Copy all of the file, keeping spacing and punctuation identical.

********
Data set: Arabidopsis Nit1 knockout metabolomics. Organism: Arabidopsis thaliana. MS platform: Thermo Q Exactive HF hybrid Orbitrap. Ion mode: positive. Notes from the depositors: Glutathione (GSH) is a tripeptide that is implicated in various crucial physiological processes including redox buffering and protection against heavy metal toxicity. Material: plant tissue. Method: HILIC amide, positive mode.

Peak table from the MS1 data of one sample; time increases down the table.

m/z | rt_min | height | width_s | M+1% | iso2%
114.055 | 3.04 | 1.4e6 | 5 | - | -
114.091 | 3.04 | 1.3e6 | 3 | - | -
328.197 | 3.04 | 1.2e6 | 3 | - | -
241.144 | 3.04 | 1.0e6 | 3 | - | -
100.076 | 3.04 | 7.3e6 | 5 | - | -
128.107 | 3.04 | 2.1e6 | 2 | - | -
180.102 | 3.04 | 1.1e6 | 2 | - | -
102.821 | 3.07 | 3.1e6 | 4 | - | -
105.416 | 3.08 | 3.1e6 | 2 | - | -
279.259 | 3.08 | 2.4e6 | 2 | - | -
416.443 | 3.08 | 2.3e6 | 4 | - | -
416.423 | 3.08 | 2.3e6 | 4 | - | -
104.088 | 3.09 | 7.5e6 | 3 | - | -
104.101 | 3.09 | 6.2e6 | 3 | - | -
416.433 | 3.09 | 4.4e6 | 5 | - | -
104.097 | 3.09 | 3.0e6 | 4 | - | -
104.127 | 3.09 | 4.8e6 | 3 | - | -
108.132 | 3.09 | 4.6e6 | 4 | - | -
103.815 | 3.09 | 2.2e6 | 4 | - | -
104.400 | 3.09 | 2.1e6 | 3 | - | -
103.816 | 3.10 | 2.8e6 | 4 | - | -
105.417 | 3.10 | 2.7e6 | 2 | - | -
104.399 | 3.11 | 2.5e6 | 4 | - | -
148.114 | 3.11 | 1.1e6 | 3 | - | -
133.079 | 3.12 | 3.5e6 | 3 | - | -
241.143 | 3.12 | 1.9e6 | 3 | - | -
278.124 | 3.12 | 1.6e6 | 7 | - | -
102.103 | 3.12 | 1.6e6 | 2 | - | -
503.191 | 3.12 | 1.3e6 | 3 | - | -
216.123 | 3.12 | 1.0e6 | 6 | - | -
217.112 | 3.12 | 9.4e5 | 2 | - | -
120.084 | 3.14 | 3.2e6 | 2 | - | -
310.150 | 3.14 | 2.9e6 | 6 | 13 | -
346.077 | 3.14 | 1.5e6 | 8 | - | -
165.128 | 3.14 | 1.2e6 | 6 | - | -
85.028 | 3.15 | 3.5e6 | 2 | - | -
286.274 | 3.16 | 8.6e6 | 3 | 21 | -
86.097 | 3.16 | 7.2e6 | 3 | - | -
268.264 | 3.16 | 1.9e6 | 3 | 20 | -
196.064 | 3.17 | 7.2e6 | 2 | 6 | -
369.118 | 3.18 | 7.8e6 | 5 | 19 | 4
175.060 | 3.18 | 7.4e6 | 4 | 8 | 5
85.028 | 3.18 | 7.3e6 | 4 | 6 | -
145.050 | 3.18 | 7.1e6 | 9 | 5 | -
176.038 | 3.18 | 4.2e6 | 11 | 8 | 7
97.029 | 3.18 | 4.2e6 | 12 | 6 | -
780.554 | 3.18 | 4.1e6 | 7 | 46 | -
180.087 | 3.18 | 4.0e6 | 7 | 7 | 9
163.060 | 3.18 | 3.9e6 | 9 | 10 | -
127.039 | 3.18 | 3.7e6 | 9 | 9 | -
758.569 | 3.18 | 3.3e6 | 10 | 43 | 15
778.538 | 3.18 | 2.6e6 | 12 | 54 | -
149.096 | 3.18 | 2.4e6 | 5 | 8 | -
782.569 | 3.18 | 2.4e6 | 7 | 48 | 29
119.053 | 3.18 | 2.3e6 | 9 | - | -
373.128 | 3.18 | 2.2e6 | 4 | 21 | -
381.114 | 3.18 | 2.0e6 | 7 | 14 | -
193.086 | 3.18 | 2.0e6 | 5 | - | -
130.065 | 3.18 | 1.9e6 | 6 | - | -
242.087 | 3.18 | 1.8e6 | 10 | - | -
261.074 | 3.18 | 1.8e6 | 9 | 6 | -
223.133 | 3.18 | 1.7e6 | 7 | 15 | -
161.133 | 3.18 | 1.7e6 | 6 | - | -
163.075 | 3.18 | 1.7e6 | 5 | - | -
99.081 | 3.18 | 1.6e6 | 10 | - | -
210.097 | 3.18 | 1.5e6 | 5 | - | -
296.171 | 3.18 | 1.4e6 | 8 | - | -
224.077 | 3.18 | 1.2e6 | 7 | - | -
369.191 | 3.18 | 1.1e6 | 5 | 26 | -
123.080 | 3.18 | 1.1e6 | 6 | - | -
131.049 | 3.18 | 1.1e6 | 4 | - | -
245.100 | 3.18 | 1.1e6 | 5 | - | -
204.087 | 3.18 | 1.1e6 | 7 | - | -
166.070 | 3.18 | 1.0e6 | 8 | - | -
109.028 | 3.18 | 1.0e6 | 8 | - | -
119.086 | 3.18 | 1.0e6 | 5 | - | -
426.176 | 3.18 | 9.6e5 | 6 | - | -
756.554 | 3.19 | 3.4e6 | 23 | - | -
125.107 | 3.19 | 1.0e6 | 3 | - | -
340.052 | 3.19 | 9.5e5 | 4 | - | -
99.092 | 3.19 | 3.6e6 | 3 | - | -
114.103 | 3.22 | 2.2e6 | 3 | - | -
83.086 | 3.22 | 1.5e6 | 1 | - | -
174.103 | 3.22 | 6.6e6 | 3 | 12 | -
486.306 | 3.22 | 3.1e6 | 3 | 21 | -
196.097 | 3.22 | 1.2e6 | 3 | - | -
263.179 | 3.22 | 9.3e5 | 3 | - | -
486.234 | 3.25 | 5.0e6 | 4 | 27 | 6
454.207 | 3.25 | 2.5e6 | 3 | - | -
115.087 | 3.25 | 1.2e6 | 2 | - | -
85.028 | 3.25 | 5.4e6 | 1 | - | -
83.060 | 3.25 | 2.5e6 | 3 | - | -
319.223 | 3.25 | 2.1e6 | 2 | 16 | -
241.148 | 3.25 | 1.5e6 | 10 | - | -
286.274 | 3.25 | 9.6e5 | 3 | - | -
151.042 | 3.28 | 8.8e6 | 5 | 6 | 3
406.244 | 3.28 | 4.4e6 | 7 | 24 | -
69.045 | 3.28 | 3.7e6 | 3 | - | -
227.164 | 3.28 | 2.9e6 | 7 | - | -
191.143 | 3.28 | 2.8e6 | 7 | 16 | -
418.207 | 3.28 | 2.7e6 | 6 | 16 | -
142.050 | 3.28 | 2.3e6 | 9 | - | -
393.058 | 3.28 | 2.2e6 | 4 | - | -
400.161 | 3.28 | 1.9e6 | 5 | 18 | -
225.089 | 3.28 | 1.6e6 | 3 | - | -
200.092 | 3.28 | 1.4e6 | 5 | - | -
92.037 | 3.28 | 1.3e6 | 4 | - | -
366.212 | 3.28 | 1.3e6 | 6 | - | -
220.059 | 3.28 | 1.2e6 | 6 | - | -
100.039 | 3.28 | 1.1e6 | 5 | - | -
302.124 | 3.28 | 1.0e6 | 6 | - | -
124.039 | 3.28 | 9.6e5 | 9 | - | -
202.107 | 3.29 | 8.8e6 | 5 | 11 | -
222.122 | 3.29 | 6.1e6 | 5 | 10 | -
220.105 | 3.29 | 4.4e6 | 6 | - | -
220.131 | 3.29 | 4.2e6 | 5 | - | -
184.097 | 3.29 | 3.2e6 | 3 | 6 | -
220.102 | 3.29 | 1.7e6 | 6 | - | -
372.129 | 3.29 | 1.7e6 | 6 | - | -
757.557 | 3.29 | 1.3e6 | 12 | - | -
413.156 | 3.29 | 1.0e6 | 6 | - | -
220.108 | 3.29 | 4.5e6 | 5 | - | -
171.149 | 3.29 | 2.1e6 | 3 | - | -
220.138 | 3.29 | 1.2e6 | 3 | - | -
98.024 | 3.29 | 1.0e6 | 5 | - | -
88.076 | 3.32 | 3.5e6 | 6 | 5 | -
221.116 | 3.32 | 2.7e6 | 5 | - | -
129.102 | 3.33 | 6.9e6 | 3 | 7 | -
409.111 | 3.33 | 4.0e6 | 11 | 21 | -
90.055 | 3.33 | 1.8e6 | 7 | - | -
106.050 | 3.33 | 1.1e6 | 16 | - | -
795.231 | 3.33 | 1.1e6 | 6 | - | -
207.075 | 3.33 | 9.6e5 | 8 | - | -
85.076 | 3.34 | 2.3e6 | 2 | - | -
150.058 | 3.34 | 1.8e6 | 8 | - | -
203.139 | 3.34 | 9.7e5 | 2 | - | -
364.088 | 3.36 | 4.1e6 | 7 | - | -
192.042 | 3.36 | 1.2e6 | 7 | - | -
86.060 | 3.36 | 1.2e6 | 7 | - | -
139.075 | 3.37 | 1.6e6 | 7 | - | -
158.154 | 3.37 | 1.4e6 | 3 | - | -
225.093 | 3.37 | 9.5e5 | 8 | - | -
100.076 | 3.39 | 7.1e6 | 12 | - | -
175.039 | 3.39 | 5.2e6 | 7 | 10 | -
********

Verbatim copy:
Data set: Arabidopsis Nit1 knockout metabolomics. Organism: Arabidopsis thaliana. MS platform: Thermo Q Exactive HF hybrid Orbitrap. Ion mode: positive. Notes from the depositors: Glutathione (GSH) is a tripeptide that is implicated in various crucial physiological processes including redox buffering and protection against heavy metal toxicity. Material: plant tissue. Method: HILIC amide, positive mode.

Peak table from the MS1 data of one sample; time increases down the table.

m/z | rt_min | height | width_s | M+1% | iso2%
114.055 | 3.04 | 1.4e6 | 5 | - | -
114.091 | 3.04 | 1.3e6 | 3 | - | -
328.197 | 3.04 | 1.2e6 | 3 | - | -
241.144 | 3.04 | 1.0e6 | 3 | - | -
100.076 | 3.04 | 7.3e6 | 5 | - | -
128.107 | 3.04 | 2.1e6 | 2 | - | -
180.102 | 3.04 | 1.1e6 | 2 | - | -
102.821 | 3.07 | 3.1e6 | 4 | - | -
105.416 | 3.08 | 3.1e6 | 2 | - | -
279.259 | 3.08 | 2.4e6 | 2 | - | -
416.443 | 3.08 | 2.3e6 | 4 | - | -
416.423 | 3.08 | 2.3e6 | 4 | - | -
104.088 | 3.09 | 7.5e6 | 3 | - | -
104.101 | 3.09 | 6.2e6 | 3 | - | -
416.433 | 3.09 | 4.4e6 | 5 | - | -
104.097 | 3.09 | 3.0e6 | 4 | - | -
104.127 | 3.09 | 4.8e6 | 3 | - | -
108.132 | 3.09 | 4.6e6 | 4 | - | -
103.815 | 3.09 | 2.2e6 | 4 | - | -
104.400 | 3.09 | 2.1e6 | 3 | - | -
103.816 | 3.10 | 2.8e6 | 4 | - | -
105.417 | 3.10 | 2.7e6 | 2 | - | -
104.399 | 3.11 | 2.5e6 | 4 | - | -
148.114 | 3.11 | 1.1e6 | 3 | - | -
133.079 | 3.12 | 3.5e6 | 3 | - | -
241.143 | 3.12 | 1.9e6 | 3 | - | -
278.124 | 3.12 | 1.6e6 | 7 | - | -
102.103 | 3.12 | 1.6e6 | 2 | - | -
503.191 | 3.12 | 1.3e6 | 3 | - | -
216.123 | 3.12 | 1.0e6 | 6 | - | -
217.112 | 3.12 | 9.4e5 | 2 | - | -
120.084 | 3.14 | 3.2e6 | 2 | - | -
310.150 | 3.14 | 2.9e6 | 6 | 13 | -
346.077 | 3.14 | 1.5e6 | 8 | - | -
165.128 | 3.14 | 1.2e6 | 6 | - | -
85.028 | 3.15 | 3.5e6 | 2 | - | -
286.274 | 3.16 | 8.6e6 | 3 | 21 | -
86.097 | 3.16 | 7.2e6 | 3 | - | -
268.264 | 3.16 | 1.9e6 | 3 | 20 | -
196.064 | 3.17 | 7.2e6 | 2 | 6 | -
369.118 | 3.18 | 7.8e6 | 5 | 19 | 4
175.060 | 3.18 | 7.4e6 | 4 | 8 | 5
85.028 | 3.18 | 7.3e6 | 4 | 6 | -
145.050 | 3.18 | 7.1e6 | 9 | 5 | -
176.038 | 3.18 | 4.2e6 | 11 | 8 | 7
97.029 | 3.18 | 4.2e6 | 12 | 6 | -
780.554 | 3.18 | 4.1e6 | 7 | 46 | -
180.087 | 3.18 | 4.0e6 | 7 | 7 | 9
163.060 | 3.18 | 3.9e6 | 9 | 10 | -
127.039 | 3.18 | 3.7e6 | 9 | 9 | -
758.569 | 3.18 | 3.3e6 | 10 | 43 | 15
778.538 | 3.18 | 2.6e6 | 12 | 54 | -
149.096 | 3.18 | 2.4e6 | 5 | 8 | -
782.569 | 3.18 | 2.4e6 | 7 | 48 | 29
119.053 | 3.18 | 2.3e6 | 9 | - | -
373.128 | 3.18 | 2.2e6 | 4 | 21 | -
381.114 | 3.18 | 2.0e6 | 7 | 14 | -
193.086 | 3.18 | 2.0e6 | 5 | - | -
130.065 | 3.18 | 1.9e6 | 6 | - | -
242.087 | 3.18 | 1.8e6 | 10 | - | -
261.074 | 3.18 | 1.8e6 | 9 | 6 | -
223.133 | 3.18 | 1.7e6 | 7 | 15 | -
161.133 | 3.18 | 1.7e6 | 6 | - | -
163.075 | 3.18 | 1.7e6 | 5 | - | -
99.081 | 3.18 | 1.6e6 | 10 | - | -
210.097 | 3.18 | 1.5e6 | 5 | - | -
296.171 | 3.18 | 1.4e6 | 8 | - | -
224.077 | 3.18 | 1.2e6 | 7 | - | -
369.191 | 3.18 | 1.1e6 | 5 | 26 | -
123.080 | 3.18 | 1.1e6 | 6 | - | -
131.049 | 3.18 | 1.1e6 | 4 | - | -
245.100 | 3.18 | 1.1e6 | 5 | - | -
204.087 | 3.18 | 1.1e6 | 7 | - | -
166.070 | 3.18 | 1.0e6 | 8 | - | -
109.028 | 3.18 | 1.0e6 | 8 | - | -
119.086 | 3.18 | 1.0e6 | 5 | - | -
426.176 | 3.18 | 9.6e5 | 6 | - | -
756.554 | 3.19 | 3.4e6 | 23 | - | -
125.107 | 3.19 | 1.0e6 | 3 | - | -
340.052 | 3.19 | 9.5e5 | 4 | - | -
99.092 | 3.19 | 3.6e6 | 3 | - | -
114.103 | 3.22 | 2.2e6 | 3 | - | -
83.086 | 3.22 | 1.5e6 | 1 | - | -
174.103 | 3.22 | 6.6e6 | 3 | 12 | -
486.306 | 3.22 | 3.1e6 | 3 | 21 | -
196.097 | 3.22 | 1.2e6 | 3 | - | -
263.179 | 3.22 | 9.3e5 | 3 | - | -
486.234 | 3.25 | 5.0e6 | 4 | 27 | 6
454.207 | 3.25 | 2.5e6 | 3 | - | -
115.087 | 3.25 | 1.2e6 | 2 | - | -
85.028 | 3.25 | 5.4e6 | 1 | - | -
83.060 | 3.25 | 2.5e6 | 3 | - | -
319.223 | 3.25 | 2.1e6 | 2 | 16 | -
241.148 | 3.25 | 1.5e6 | 10 | - | -
286.274 | 3.25 | 9.6e5 | 3 | - | -
151.042 | 3.28 | 8.8e6 | 5 | 6 | 3
406.244 | 3.28 | 4.4e6 | 7 | 24 | -
69.045 | 3.28 | 3.7e6 | 3 | - | -
227.164 | 3.28 | 2.9e6 | 7 | - | -
191.143 | 3.28 | 2.8e6 | 7 | 16 | -
418.207 | 3.28 | 2.7e6 | 6 | 16 | -
142.050 | 3.28 | 2.3e6 | 9 | - | -
393.058 | 3.28 | 2.2e6 | 4 | - | -
400.161 | 3.28 | 1.9e6 | 5 | 18 | -
225.089 | 3.28 | 1.6e6 | 3 | - | -
200.092 | 3.28 | 1.4e6 | 5 | - | -
92.037 | 3.28 | 1.3e6 | 4 | - | -
366.212 | 3.28 | 1.3e6 | 6 | - | -
220.059 | 3.28 | 1.2e6 | 6 | - | -
100.039 | 3.28 | 1.1e6 | 5 | - | -
302.124 | 3.28 | 1.0e6 | 6 | - | -
124.039 | 3.28 | 9.6e5 | 9 | - | -
202.107 | 3.29 | 8.8e6 | 5 | 11 | -
222.122 | 3.29 | 6.1e6 | 5 | 10 | -
220.105 | 3.29 | 4.4e6 | 6 | - | -
220.131 | 3.29 | 4.2e6 | 5 | - | -
184.097 | 3.29 | 3.2e6 | 3 | 6 | -
220.102 | 3.29 | 1.7e6 | 6 | - | -
372.129 | 3.29 | 1.7e6 | 6 | - | -
757.557 | 3.29 | 1.3e6 | 12 | - | -
413.156 | 3.29 | 1.0e6 | 6 | - | -
220.108 | 3.29 | 4.5e6 | 5 | - | -
171.149 | 3.29 | 2.1e6 | 3 | - | -
220.138 | 3.29 | 1.2e6 | 3 | - | -
98.024 | 3.29 | 1.0e6 | 5 | - | -
88.076 | 3.32 | 3.5e6 | 6 | 5 | -
221.116 | 3.32 | 2.7e6 | 5 | - | -
129.102 | 3.33 | 6.9e6 | 3 | 7 | -
409.111 | 3.33 | 4.0e6 | 11 | 21 | -
90.055 | 3.33 | 1.8e6 | 7 | - | -
106.050 | 3.33 | 1.1e6 | 16 | - | -
795.231 | 3.33 | 1.1e6 | 6 | - | -
207.075 | 3.33 | 9.6e5 | 8 | - | -
85.076 | 3.34 | 2.3e6 | 2 | - | -
150.058 | 3.34 | 1.8e6 | 8 | - | -
203.139 | 3.34 | 9.7e5 | 2 | - | -
364.088 | 3.36 | 4.1e6 | 7 | - | -
192.042 | 3.36 | 1.2e6 | 7 | - | -
86.060 | 3.36 | 1.2e6 | 7 | - | -
139.075 | 3.37 | 1.6e6 | 7 | - | -
158.154 | 3.37 | 1.4e6 | 3 | - | -
225.093 | 3.37 | 9.5e5 | 8 | - | -
100.076 | 3.39 | 7.1e6 | 12 | - | -
175.039 | 3.39 | 5.2e6 | 7 | 10 | -